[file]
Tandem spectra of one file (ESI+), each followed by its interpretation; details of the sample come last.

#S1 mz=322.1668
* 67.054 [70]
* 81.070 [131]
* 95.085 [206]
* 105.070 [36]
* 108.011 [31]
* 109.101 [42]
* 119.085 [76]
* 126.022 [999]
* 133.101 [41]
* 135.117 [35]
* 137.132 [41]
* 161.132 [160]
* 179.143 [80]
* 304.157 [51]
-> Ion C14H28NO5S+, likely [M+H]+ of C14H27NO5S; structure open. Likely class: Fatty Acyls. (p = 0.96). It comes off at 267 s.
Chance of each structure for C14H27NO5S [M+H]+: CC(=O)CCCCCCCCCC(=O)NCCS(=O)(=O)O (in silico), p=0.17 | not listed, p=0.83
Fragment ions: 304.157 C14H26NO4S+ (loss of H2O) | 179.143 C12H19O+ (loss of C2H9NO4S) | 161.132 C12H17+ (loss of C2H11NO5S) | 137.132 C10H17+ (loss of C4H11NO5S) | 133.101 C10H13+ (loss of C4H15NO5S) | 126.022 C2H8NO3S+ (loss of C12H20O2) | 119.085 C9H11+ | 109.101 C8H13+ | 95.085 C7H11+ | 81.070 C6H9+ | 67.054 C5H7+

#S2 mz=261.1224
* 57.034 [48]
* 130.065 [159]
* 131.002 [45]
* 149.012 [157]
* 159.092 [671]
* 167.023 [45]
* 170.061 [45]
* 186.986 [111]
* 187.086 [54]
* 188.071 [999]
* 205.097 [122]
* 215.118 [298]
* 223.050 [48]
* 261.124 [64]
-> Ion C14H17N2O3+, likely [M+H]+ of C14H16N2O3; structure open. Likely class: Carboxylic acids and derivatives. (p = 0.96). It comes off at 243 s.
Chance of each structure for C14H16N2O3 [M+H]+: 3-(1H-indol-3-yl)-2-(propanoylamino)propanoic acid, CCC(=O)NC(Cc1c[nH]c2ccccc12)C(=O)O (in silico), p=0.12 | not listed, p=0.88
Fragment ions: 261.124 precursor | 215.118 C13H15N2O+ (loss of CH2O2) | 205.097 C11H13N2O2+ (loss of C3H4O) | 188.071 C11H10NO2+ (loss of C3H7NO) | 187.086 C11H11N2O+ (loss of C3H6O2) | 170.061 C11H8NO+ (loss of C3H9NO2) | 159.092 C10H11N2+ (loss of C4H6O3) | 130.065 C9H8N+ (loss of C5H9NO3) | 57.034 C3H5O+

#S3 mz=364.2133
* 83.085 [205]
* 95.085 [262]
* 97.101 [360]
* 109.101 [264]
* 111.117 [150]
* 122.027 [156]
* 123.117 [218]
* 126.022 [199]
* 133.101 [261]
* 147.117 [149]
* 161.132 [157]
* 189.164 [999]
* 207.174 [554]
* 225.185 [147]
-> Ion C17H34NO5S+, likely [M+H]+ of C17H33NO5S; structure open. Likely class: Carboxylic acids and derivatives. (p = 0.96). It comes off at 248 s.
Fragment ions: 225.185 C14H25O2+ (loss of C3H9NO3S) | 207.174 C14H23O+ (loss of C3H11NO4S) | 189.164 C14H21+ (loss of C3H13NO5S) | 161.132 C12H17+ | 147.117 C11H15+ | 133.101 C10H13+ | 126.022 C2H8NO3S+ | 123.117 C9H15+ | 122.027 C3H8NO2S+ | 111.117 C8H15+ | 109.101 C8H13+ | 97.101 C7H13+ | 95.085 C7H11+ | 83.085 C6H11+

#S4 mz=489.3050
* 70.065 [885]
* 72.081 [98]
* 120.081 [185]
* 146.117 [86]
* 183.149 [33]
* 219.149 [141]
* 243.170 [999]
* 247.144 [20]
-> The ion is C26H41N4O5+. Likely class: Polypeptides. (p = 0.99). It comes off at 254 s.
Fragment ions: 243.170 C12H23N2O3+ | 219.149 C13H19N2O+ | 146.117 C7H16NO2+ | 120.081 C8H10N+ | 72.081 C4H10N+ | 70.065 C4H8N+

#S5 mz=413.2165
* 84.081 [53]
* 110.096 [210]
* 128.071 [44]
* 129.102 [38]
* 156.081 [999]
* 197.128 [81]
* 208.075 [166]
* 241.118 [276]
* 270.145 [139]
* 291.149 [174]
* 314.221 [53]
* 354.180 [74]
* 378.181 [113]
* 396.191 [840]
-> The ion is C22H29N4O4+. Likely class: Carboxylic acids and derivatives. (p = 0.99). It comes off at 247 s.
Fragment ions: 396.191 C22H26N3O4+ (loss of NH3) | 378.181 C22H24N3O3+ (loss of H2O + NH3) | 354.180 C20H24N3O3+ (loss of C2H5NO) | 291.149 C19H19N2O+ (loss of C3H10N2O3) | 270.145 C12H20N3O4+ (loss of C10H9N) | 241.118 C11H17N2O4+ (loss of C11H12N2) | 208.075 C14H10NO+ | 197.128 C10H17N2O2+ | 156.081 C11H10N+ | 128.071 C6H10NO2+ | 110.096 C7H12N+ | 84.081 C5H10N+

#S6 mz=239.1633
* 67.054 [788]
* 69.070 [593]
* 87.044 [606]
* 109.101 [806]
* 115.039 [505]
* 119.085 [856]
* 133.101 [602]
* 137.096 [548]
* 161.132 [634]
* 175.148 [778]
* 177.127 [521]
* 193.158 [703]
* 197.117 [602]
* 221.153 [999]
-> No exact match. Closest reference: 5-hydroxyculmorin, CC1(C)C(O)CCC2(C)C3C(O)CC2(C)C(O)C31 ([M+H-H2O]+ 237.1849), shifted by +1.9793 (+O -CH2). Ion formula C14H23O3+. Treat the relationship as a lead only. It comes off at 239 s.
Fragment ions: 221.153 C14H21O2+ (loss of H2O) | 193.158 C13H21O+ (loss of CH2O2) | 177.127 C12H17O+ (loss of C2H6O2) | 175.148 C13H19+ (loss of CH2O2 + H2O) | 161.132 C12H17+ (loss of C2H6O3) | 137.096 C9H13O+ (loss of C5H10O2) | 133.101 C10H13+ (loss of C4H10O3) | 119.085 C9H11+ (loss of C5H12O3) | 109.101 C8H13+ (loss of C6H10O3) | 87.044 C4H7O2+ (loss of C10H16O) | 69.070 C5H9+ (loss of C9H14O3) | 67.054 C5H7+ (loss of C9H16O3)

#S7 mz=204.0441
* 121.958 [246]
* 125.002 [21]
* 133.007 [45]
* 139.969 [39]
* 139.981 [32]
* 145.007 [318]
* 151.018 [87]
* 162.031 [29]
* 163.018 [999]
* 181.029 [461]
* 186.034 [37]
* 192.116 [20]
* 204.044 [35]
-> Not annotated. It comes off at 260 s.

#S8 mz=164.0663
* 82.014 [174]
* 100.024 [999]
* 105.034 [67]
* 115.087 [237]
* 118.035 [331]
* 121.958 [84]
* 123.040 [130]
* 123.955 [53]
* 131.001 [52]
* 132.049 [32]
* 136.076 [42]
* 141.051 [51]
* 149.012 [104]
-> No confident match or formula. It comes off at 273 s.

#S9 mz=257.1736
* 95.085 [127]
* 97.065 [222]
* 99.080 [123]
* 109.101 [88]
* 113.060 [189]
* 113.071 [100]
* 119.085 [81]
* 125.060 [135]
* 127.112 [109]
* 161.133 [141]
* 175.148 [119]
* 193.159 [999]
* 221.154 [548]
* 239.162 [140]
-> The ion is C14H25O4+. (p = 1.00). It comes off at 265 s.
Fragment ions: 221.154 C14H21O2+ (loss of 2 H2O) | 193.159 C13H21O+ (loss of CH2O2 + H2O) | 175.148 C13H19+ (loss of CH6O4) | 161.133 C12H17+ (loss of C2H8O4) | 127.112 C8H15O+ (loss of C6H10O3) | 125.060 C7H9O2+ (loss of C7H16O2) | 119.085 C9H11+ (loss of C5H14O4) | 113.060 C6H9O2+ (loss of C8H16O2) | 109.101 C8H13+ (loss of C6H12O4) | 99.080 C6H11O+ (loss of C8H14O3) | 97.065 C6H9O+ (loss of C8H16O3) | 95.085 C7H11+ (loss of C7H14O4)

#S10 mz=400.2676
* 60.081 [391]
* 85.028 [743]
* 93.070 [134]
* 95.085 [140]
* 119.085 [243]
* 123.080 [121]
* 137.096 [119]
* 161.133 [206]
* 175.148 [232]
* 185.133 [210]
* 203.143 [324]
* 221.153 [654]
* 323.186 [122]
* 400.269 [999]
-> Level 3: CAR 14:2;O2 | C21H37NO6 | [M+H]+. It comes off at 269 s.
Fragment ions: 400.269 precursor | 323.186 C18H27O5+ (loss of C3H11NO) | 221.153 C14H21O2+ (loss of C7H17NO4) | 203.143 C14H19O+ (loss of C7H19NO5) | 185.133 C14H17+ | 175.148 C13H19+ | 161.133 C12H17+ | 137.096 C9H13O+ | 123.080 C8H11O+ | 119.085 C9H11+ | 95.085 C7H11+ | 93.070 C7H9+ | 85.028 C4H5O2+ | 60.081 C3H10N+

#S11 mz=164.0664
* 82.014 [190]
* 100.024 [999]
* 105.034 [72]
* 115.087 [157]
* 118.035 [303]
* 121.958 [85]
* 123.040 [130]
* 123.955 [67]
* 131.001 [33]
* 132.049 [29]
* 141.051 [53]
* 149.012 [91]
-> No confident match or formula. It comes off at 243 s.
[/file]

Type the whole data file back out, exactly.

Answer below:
Tandem spectra of one file (ESI+), each followed by its interpretation; details of the sample come last.

#S1 mz=322.1668
* 67.054 [70]
* 81.070 [131]
* 95.085 [206]
* 105.070 [36]
* 108.011 [31]
* 109.101 [42]
* 119.085 [76]
* 126.022 [999]
* 133.101 [41]
* 135.117 [35]
* 137.132 [41]
* 161.132 [160]
* 179.143 [80]
* 304.157 [51]
-> Ion C14H28NO5S+, likely [M+H]+ of C14H27NO5S; structure open. Likely class: Fatty Acyls. (p = 0.96). It comes off at 267 s.
Chance of each structure for C14H27NO5S [M+H]+: CC(=O)CCCCCCCCCC(=O)NCCS(=O)(=O)O (in silico), p=0.17 | not listed, p=0.83
Fragment ions: 304.157 C14H26NO4S+ (loss of H2O) | 179.143 C12H19O+ (loss of C2H9NO4S) | 161.132 C12H17+ (loss of C2H11NO5S) | 137.132 C10H17+ (loss of C4H11NO5S) | 133.101 C10H13+ (loss of C4H15NO5S) | 126.022 C2H8NO3S+ (loss of C12H20O2) | 119.085 C9H11+ | 109.101 C8H13+ | 95.085 C7H11+ | 81.070 C6H9+ | 67.054 C5H7+

#S2 mz=261.1224
* 57.034 [48]
* 130.065 [159]
* 131.002 [45]
* 149.012 [157]
* 159.092 [671]
* 167.023 [45]
* 170.061 [45]
* 186.986 [111]
* 187.086 [54]
* 188.071 [999]
* 205.097 [122]
* 215.118 [298]
* 223.050 [48]
* 261.124 [64]
-> Ion C14H17N2O3+, likely [M+H]+ of C14H16N2O3; structure open. Likely class: Carboxylic acids and derivatives. (p = 0.96). It comes off at 243 s.
Chance of each structure for C14H16N2O3 [M+H]+: 3-(1H-indol-3-yl)-2-(propanoylamino)propanoic acid, CCC(=O)NC(Cc1c[nH]c2ccccc12)C(=O)O (in silico), p=0.12 | not listed, p=0.88
Fragment ions: 261.124 precursor | 215.118 C13H15N2O+ (loss of CH2O2) | 205.097 C11H13N2O2+ (loss of C3H4O) | 188.071 C11H10NO2+ (loss of C3H7NO) | 187.086 C11H11N2O+ (loss of C3H6O2) | 170.061 C11H8NO+ (loss of C3H9NO2) | 159.092 C10H11N2+ (loss of C4H6O3) | 130.065 C9H8N+ (loss of C5H9NO3) | 57.034 C3H5O+

#S3 mz=364.2133
* 83.085 [205]
* 95.085 [262]
* 97.101 [360]
* 109.101 [264]
* 111.117 [150]
* 122.027 [156]
* 123.117 [218]
* 126.022 [199]
* 133.101 [261]
* 147.117 [149]
* 161.132 [157]
* 189.164 [999]
* 207.174 [554]
* 225.185 [147]
-> Ion C17H34NO5S+, likely [M+H]+ of C17H33NO5S; structure open. Likely class: Carboxylic acids and derivatives. (p = 0.96). It comes off at 248 s.
Fragment ions: 225.185 C14H25O2+ (loss of C3H9NO3S) | 207.174 C14H23O+ (loss of C3H11NO4S) | 189.164 C14H21+ (loss of C3H13NO5S) | 161.132 C12H17+ | 147.117 C11H15+ | 133.101 C10H13+ | 126.022 C2H8NO3S+ | 123.117 C9H15+ | 122.027 C3H8NO2S+ | 111.117 C8H15+ | 109.101 C8H13+ | 97.101 C7H13+ | 95.085 C7H11+ | 83.085 C6H11+

#S4 mz=489.3050
* 70.065 [885]
* 72.081 [98]
* 120.081 [185]
* 146.117 [86]
* 183.149 [33]
* 219.149 [141]
* 243.170 [999]
* 247.144 [20]
-> The ion is C26H41N4O5+. Likely class: Polypeptides. (p = 0.99). It comes off at 254 s.
Fragment ions: 243.170 C12H23N2O3+ | 219.149 C13H19N2O+ | 146.117 C7H16NO2+ | 120.081 C8H10N+ | 72.081 C4H10N+ | 70.065 C4H8N+

#S5 mz=413.2165
* 84.081 [53]
* 110.096 [210]
* 128.071 [44]
* 129.102 [38]
* 156.081 [999]
* 197.128 [81]
* 208.075 [166]
* 241.118 [276]
* 270.145 [139]
* 291.149 [174]
* 314.221 [53]
* 354.180 [74]
* 378.181 [113]
* 396.191 [840]
-> The ion is C22H29N4O4+. Likely class: Carboxylic acids and derivatives. (p = 0.99). It comes off at 247 s.
Fragment ions: 396.191 C22H26N3O4+ (loss of NH3) | 378.181 C22H24N3O3+ (loss of H2O + NH3) | 354.180 C20H24N3O3+ (loss of C2H5NO) | 291.149 C19H19N2O+ (loss of C3H10N2O3) | 270.145 C12H20N3O4+ (loss of C10H9N) | 241.118 C11H17N2O4+ (loss of C11H12N2) | 208.075 C14H10NO+ | 197.128 C10H17N2O2+ | 156.081 C11H10N+ | 128.071 C6H10NO2+ | 110.096 C7H12N+ | 84.081 C5H10N+

#S6 mz=239.1633
* 67.054 [788]
* 69.070 [593]
* 87.044 [606]
* 109.101 [806]
* 115.039 [505]
* 119.085 [856]
* 133.101 [602]
* 137.096 [548]
* 161.132 [634]
* 175.148 [778]
* 177.127 [521]
* 193.158 [703]
* 197.117 [602]
* 221.153 [999]
-> No exact match. Closest reference: 5-hydroxyculmorin, CC1(C)C(O)CCC2(C)C3C(O)CC2(C)C(O)C31 ([M+H-H2O]+ 237.1849), shifted by +1.9793 (+O -CH2). Ion formula C14H23O3+. Treat the relationship as a lead only. It comes off at 239 s.
Fragment ions: 221.153 C14H21O2+ (loss of H2O) | 193.158 C13H21O+ (loss of CH2O2) | 177.127 C12H17O+ (loss of C2H6O2) | 175.148 C13H19+ (loss of CH2O2 + H2O) | 161.132 C12H17+ (loss of C2H6O3) | 137.096 C9H13O+ (loss of C5H10O2) | 133.101 C10H13+ (loss of C4H10O3) | 119.085 C9H11+ (loss of C5H12O3) | 109.101 C8H13+ (loss of C6H10O3) | 87.044 C4H7O2+ (loss of C10H16O) | 69.070 C5H9+ (loss of C9H14O3) | 67.054 C5H7+ (loss of C9H16O3)

#S7 mz=204.0441
* 121.958 [246]
* 125.002 [21]
* 133.007 [45]
* 139.969 [39]
* 139.981 [32]
* 145.007 [318]
* 151.018 [87]
* 162.031 [29]
* 163.018 [999]
* 181.029 [461]
* 186.034 [37]
* 192.116 [20]
* 204.044 [35]
-> Not annotated. It comes off at 260 s.

#S8 mz=164.0663
* 82.014 [174]
* 100.024 [999]
* 105.034 [67]
* 115.087 [237]
* 118.035 [331]
* 121.958 [84]
* 123.040 [130]
* 123.955 [53]
* 131.001 [52]
* 132.049 [32]
* 136.076 [42]
* 141.051 [51]
* 149.012 [104]
-> No confident match or formula. It comes off at 273 s.

#S9 mz=257.1736
* 95.085 [127]
* 97.065 [222]
* 99.080 [123]
* 109.101 [88]
* 113.060 [189]
* 113.071 [100]
* 119.085 [81]
* 125.060 [135]
* 127.112 [109]
* 161.133 [141]
* 175.148 [119]
* 193.159 [999]
* 221.154 [548]
* 239.162 [140]
-> The ion is C14H25O4+. (p = 1.00). It comes off at 265 s.
Fragment ions: 221.154 C14H21O2+ (loss of 2 H2O) | 193.159 C13H21O+ (loss of CH2O2 + H2O) | 175.148 C13H19+ (loss of CH6O4) | 161.133 C12H17+ (loss of C2H8O4) | 127.112 C8H15O+ (loss of C6H10O3) | 125.060 C7H9O2+ (loss of C7H16O2) | 119.085 C9H11+ (loss of C5H14O4) | 113.060 C6H9O2+ (loss of C8H16O2) | 109.101 C8H13+ (loss of C6H12O4) | 99.080 C6H11O+ (loss of C8H14O3) | 97.065 C6H9O+ (loss of C8H16O3) | 95.085 C7H11+ (loss of C7H14O4)

#S10 mz=400.2676
* 60.081 [391]
* 85.028 [743]
* 93.070 [134]
* 95.085 [140]
* 119.085 [243]
* 123.080 [121]
* 137.096 [119]
* 161.133 [206]
* 175.148 [232]
* 185.133 [210]
* 203.143 [324]
* 221.153 [654]
* 323.186 [122]
* 400.269 [999]
-> Level 3: CAR 14:2;O2 | C21H37NO6 | [M+H]+. It comes off at 269 s.
Fragment ions: 400.269 precursor | 323.186 C18H27O5+ (loss of C3H11NO) | 221.153 C14H21O2+ (loss of C7H17NO4) | 203.143 C14H19O+ (loss of C7H19NO5) | 185.133 C14H17+ | 175.148 C13H19+ | 161.133 C12H17+ | 137.096 C9H13O+ | 123.080 C8H11O+ | 119.085 C9H11+ | 95.085 C7H11+ | 93.070 C7H9+ | 85.028 C4H5O2+ | 60.081 C3H10N+

#S11 mz=164.0664
* 82.014 [190]
* 100.024 [999]
* 105.034 [72]
* 115.087 [157]
* 118.035 [303]
* 121.958 [85]
* 123.040 [130]
* 123.955 [67]
* 131.001 [33]
* 132.049 [29]
* 141.051 [53]
* 149.012 [91]
-> No confident match or formula. It comes off at 243 s.